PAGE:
Childishness and the Housing Bubble

It’s not often that the front page of the New York Times reminds me of Alice Miller, the German phychiatrist who wrote “Prisoners of Childhood,” the book that Al Gore decided was a precise description of his upbringing. The English translation has become a classic as “The Drama of the Gifted Child.”  Apparently, Gore used to hand the book out to everyone he could find, in an odd “if you want to understand me, read this” sort of gesture.  Read it,  and you’ll understand why his campaign peeps suggested he tone it down a bit.  But, I digress.

Anyhow, on Sunday, the NYT ran a front-page piece which lacerates the Bush Administration for its role in inflating the housing bubble.  Among other things, the author accuses the President and his staff of intellectual incuriosity, political boosterism, truth-twisting, and Andover cronyism.  In other words, nothing terribly novel. 

Nonetheless, Administration spokesperson Dana Perino saw much about which to be aggrieved.  She issued a harsh, 500-word statement that accused the Times of everything short of anti-Santa Clausery, including the commission of the ultimate journalistic offense that has lost all its meaning due to overuse:  gross negligence.

It seems appropriate that the three metaphors which come to mind all are firmly rooted in childhood:  the birthday pinata; the boy who cried Wolf; and the game of pin-the-tail-on-the-donkey.

First the pinata.   Rather than churning out flimsy, connect-the-dots journalism of this sort, perhaps the Times should  issue a blanket statement that, if it didn’t have to do with AIDS relief work in Africa, the Bush Administration stunk it up.  Period.  Case closed.  No more candy in that pinata, so go take swings at something else.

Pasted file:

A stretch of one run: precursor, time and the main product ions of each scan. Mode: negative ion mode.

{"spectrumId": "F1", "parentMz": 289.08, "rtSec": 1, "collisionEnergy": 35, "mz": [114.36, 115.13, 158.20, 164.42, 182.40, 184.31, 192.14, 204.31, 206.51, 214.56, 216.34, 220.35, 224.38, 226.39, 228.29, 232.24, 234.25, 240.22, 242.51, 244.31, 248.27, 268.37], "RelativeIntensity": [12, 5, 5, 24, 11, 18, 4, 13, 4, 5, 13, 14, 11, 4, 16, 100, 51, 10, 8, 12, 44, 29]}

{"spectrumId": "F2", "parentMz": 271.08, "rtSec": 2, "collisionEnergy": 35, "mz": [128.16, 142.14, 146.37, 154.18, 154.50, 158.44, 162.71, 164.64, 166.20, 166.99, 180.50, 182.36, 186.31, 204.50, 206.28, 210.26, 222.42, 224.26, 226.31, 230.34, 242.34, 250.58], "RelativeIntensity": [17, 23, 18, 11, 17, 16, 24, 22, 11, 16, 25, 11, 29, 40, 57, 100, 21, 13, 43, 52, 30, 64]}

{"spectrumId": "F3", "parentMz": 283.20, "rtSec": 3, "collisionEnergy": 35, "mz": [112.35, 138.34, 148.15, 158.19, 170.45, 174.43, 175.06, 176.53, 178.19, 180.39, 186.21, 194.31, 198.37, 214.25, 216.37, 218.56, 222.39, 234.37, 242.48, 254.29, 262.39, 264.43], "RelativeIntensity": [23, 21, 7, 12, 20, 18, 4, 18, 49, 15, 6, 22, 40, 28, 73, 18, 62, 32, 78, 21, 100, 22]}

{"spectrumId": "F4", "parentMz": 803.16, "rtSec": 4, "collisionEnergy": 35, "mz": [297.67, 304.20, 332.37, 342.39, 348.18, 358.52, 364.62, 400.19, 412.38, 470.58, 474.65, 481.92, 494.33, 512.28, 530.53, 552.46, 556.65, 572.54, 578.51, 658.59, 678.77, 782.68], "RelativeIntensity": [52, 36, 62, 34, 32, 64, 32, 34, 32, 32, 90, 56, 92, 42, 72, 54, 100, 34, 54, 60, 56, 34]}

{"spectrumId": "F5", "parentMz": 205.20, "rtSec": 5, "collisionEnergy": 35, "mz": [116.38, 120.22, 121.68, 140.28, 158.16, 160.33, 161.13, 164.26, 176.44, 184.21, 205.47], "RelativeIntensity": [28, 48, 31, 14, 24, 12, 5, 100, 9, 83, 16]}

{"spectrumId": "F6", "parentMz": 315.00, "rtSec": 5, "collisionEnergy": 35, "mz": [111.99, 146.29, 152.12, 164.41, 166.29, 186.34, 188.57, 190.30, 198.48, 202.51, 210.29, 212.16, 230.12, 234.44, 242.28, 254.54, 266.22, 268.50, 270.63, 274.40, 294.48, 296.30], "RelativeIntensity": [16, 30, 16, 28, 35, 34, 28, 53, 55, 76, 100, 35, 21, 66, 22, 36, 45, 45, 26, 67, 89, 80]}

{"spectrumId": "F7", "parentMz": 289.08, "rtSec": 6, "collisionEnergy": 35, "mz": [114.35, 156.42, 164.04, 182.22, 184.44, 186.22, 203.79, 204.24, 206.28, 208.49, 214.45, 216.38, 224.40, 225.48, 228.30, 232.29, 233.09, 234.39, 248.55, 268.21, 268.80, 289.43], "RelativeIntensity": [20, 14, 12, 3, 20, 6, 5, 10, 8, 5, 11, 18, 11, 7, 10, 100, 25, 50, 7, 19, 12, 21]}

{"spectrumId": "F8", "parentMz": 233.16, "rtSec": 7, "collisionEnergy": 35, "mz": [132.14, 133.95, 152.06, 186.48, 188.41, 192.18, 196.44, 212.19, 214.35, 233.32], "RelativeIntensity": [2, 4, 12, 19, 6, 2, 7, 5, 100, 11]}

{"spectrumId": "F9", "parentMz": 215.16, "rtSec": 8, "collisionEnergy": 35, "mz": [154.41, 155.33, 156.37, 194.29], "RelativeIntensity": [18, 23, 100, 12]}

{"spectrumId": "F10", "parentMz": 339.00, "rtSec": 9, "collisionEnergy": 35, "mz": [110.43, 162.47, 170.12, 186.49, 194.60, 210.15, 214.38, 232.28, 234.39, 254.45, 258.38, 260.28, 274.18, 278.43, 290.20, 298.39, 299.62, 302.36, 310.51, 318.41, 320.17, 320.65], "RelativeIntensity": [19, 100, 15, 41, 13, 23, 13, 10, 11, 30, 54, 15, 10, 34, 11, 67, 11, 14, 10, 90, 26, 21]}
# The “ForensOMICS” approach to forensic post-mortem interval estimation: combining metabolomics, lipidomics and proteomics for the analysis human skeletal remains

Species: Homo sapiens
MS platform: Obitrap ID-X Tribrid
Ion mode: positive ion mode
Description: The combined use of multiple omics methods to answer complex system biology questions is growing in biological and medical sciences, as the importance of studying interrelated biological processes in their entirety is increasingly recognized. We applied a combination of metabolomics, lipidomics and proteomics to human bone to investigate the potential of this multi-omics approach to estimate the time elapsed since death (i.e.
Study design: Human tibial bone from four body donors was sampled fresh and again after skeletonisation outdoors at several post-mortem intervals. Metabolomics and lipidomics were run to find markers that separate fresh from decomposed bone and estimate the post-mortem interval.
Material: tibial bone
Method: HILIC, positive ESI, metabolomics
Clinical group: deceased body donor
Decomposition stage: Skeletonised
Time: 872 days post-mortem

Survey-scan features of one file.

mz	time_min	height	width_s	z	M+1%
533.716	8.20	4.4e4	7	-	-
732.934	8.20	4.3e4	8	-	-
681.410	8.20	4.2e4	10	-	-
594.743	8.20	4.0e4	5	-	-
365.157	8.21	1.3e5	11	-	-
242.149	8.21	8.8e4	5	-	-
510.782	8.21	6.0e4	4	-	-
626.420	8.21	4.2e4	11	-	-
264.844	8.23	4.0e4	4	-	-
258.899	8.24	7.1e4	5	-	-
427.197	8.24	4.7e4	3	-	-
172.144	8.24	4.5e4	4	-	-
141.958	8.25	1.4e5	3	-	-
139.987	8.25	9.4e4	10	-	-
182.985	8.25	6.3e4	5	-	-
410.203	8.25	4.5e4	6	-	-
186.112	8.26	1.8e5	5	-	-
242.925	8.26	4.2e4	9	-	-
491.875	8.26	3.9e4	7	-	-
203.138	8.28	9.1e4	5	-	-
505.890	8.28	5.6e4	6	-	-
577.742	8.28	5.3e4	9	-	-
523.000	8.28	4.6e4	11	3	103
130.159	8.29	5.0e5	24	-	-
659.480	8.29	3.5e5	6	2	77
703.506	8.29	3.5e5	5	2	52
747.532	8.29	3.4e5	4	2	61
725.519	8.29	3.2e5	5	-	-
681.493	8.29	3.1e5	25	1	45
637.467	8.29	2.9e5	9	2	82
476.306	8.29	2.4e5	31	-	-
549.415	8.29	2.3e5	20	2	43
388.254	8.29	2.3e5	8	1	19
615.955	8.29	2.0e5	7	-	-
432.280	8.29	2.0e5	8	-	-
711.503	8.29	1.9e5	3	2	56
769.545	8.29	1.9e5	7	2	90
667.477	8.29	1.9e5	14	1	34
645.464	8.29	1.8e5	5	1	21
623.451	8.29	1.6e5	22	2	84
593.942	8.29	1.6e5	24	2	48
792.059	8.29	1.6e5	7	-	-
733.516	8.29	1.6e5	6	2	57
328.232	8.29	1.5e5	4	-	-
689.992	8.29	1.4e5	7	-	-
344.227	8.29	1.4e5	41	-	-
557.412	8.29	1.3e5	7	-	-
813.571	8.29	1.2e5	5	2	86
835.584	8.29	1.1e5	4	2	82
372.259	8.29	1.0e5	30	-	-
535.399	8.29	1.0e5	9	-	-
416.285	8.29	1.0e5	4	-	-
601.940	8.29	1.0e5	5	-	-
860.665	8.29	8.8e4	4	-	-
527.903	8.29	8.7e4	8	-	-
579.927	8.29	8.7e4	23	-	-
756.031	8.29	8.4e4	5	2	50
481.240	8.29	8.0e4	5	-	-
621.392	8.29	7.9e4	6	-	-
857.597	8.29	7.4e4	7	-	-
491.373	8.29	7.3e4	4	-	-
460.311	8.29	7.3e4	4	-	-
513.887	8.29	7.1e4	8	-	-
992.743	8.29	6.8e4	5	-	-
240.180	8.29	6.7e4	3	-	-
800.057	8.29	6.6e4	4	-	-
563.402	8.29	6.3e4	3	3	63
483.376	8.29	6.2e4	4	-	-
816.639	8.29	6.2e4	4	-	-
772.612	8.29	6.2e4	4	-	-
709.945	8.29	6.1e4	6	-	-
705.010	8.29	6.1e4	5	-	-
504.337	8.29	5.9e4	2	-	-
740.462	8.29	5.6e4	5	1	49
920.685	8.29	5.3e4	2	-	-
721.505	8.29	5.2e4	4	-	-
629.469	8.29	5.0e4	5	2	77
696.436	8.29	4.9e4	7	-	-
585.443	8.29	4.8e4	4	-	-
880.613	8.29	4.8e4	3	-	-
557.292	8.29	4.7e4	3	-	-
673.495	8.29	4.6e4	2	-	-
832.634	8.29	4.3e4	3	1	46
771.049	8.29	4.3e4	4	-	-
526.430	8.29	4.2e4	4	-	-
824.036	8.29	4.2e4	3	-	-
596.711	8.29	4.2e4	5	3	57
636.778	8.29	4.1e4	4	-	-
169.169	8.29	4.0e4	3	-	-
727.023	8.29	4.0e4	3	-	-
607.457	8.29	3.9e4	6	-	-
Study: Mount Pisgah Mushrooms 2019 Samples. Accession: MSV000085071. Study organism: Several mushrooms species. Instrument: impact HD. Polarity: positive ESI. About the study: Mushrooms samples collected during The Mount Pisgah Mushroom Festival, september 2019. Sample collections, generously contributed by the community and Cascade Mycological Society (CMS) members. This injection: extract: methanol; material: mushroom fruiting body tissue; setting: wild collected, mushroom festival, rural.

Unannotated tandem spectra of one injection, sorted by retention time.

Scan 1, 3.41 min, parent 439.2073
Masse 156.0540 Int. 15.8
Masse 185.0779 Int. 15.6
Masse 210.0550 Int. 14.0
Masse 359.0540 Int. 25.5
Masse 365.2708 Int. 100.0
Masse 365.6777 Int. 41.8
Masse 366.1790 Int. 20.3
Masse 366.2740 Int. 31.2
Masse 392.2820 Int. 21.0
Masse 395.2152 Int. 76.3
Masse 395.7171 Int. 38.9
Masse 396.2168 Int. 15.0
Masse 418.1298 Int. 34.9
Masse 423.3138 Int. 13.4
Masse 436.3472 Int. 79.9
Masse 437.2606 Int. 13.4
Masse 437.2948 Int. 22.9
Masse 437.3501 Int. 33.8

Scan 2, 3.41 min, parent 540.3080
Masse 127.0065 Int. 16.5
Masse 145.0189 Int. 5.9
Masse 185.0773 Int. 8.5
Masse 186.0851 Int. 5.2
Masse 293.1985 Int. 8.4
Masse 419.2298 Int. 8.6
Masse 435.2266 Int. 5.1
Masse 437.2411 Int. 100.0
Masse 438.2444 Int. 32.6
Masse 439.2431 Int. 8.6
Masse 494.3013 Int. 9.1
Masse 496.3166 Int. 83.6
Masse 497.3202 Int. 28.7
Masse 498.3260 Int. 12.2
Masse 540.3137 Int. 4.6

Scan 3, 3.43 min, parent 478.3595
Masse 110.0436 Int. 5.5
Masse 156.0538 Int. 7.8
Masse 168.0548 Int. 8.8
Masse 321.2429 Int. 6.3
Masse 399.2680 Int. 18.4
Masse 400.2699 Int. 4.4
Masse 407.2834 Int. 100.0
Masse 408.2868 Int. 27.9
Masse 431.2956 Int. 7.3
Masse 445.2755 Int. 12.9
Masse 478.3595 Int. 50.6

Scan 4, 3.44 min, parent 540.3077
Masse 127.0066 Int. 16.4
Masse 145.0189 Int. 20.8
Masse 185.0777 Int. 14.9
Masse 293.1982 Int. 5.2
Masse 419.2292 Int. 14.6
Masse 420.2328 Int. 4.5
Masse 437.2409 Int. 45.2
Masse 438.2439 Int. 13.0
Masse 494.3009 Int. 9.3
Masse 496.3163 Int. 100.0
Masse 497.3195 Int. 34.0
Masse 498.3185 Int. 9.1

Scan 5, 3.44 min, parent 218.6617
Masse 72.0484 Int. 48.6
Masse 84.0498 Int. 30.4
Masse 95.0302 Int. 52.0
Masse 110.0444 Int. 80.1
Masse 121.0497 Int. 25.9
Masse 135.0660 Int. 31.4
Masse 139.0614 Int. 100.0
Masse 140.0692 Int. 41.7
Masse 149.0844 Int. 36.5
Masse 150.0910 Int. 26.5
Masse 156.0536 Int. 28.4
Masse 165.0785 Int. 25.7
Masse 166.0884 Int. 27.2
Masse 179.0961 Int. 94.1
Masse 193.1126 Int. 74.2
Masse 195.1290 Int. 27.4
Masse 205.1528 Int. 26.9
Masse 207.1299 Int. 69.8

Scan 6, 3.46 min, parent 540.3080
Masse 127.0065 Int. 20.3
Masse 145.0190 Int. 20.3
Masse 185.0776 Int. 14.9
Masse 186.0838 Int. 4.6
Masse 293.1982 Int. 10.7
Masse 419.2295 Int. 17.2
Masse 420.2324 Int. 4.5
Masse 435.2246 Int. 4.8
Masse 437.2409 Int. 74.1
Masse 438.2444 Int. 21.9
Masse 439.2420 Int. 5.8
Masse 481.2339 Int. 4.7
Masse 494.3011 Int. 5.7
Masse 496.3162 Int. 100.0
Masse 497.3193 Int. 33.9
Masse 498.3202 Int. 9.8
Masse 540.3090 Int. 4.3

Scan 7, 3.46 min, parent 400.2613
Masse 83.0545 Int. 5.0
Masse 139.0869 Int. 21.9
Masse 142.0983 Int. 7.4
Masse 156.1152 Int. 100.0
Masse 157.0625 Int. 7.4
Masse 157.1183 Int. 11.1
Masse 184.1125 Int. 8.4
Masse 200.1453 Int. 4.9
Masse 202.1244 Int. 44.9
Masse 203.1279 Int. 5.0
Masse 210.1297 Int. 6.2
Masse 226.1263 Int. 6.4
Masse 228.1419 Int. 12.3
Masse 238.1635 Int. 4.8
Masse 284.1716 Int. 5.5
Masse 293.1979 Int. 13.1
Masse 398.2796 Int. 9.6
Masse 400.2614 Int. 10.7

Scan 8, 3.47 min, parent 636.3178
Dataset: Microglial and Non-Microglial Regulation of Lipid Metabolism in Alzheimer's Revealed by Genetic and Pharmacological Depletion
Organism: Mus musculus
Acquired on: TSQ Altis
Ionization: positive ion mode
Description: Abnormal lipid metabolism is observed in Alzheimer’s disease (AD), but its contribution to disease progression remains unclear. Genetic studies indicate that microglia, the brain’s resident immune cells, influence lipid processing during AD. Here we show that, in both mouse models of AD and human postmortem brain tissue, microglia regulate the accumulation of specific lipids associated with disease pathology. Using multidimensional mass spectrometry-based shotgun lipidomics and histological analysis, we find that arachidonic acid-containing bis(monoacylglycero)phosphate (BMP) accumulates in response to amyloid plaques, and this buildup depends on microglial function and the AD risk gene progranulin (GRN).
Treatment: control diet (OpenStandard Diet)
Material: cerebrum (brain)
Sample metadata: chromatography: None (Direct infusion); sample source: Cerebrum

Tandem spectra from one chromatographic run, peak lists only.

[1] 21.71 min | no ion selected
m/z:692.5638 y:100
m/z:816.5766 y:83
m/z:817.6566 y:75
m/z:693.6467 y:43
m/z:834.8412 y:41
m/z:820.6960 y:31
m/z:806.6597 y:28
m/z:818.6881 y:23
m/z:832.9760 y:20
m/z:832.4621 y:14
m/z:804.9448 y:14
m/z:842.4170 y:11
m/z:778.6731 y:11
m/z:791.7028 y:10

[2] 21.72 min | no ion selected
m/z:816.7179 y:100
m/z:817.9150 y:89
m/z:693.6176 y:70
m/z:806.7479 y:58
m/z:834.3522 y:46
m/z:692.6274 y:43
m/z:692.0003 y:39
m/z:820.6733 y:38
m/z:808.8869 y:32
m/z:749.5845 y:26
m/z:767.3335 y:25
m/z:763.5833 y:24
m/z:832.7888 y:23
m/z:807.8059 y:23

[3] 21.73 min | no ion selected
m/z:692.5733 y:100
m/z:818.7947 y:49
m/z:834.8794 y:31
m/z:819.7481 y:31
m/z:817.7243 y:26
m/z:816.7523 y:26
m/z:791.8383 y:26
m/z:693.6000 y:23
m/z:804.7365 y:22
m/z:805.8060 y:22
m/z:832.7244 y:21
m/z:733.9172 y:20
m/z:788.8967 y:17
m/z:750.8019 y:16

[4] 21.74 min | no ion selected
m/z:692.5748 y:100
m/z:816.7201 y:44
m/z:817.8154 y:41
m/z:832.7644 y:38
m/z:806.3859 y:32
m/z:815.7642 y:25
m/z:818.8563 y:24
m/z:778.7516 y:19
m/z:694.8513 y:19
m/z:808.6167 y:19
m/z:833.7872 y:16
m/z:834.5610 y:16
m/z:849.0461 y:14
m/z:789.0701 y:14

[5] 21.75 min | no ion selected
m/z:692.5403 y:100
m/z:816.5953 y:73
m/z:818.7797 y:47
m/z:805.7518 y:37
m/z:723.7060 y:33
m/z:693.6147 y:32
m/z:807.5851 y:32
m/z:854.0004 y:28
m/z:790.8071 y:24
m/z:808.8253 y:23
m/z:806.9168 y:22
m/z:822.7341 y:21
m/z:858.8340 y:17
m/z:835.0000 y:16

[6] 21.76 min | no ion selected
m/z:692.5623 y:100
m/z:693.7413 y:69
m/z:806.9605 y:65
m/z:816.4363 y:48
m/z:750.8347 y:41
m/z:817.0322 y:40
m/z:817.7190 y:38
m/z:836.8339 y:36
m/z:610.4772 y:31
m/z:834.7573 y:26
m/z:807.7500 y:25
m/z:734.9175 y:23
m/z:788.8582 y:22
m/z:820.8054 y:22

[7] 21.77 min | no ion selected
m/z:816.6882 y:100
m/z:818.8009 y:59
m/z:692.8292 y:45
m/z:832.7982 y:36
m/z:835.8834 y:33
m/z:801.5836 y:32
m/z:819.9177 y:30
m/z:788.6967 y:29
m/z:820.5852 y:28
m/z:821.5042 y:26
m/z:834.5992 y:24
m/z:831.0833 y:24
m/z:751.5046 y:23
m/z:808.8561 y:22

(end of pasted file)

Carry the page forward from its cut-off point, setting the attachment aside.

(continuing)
As for the Administration and its flaks, surely they now understand that when outrage is your default condition, the public ignores you even when the umbrage you take might actually be justified.   The proceedings long ago acquired the feel of a macabre call-and-response:  “you screwed up,” “NO WE DID NOT AND HOW DARE YOU QUESTION HOW MUCH WE LOVE OUR COUNTRY/MOTHER/KING CHARLES SPANIEL.”  Nobody is listening, Dana; least of all the readers of the NYT.  And unlike the Palin/McCain campaign, the base of voters who despise the vile and corrupt mainstream media has already deserted you.  Read the scorecard:  Nixon 26, Bush 29, Carter 33.  That pretty much says it all.

And finally, since we must blame someone for the housing bubble, where do we pin the tail?  Whereas the Times piece doesn’t say anything which is on its face outrageous or inaccurate, it misses a much larger point.  While the Bush Administration was plenty eager extoll the virtues of an “ownerhsip society,” their enthusiasm wasn’t exactly novel.   “Affordable homeownership” long ago became an archetype of the most dangerous political nostra of all:  one upon which everyone agrees. 

A far more intellectually satisfying–if hopelessly politically incorrect–analysis of the roots of the housing bubble can be found in the work of Stan Liebowitz, a professor at the University of Texas at Dallas and a fellow of the Independent Institute, which I know nothing about but suspect doesn’t trade inside jokes with Brookings.   His “Anatomy of a Train Wreck,” which was brought to my attention by my friend Rob Snyder, traces the inflation of the bubble to the 70s.  It also reminds us that when the words “innovation” and “financial” are used in proximity, it almost always means buying more of something with money that is not the buyer’s; and that in the context of housing, “expansion of opportunity” almost always means loaning money to people who have a pretty fair chance of defaulting. 

I highly recommend it Prof. Liebowitz’s article.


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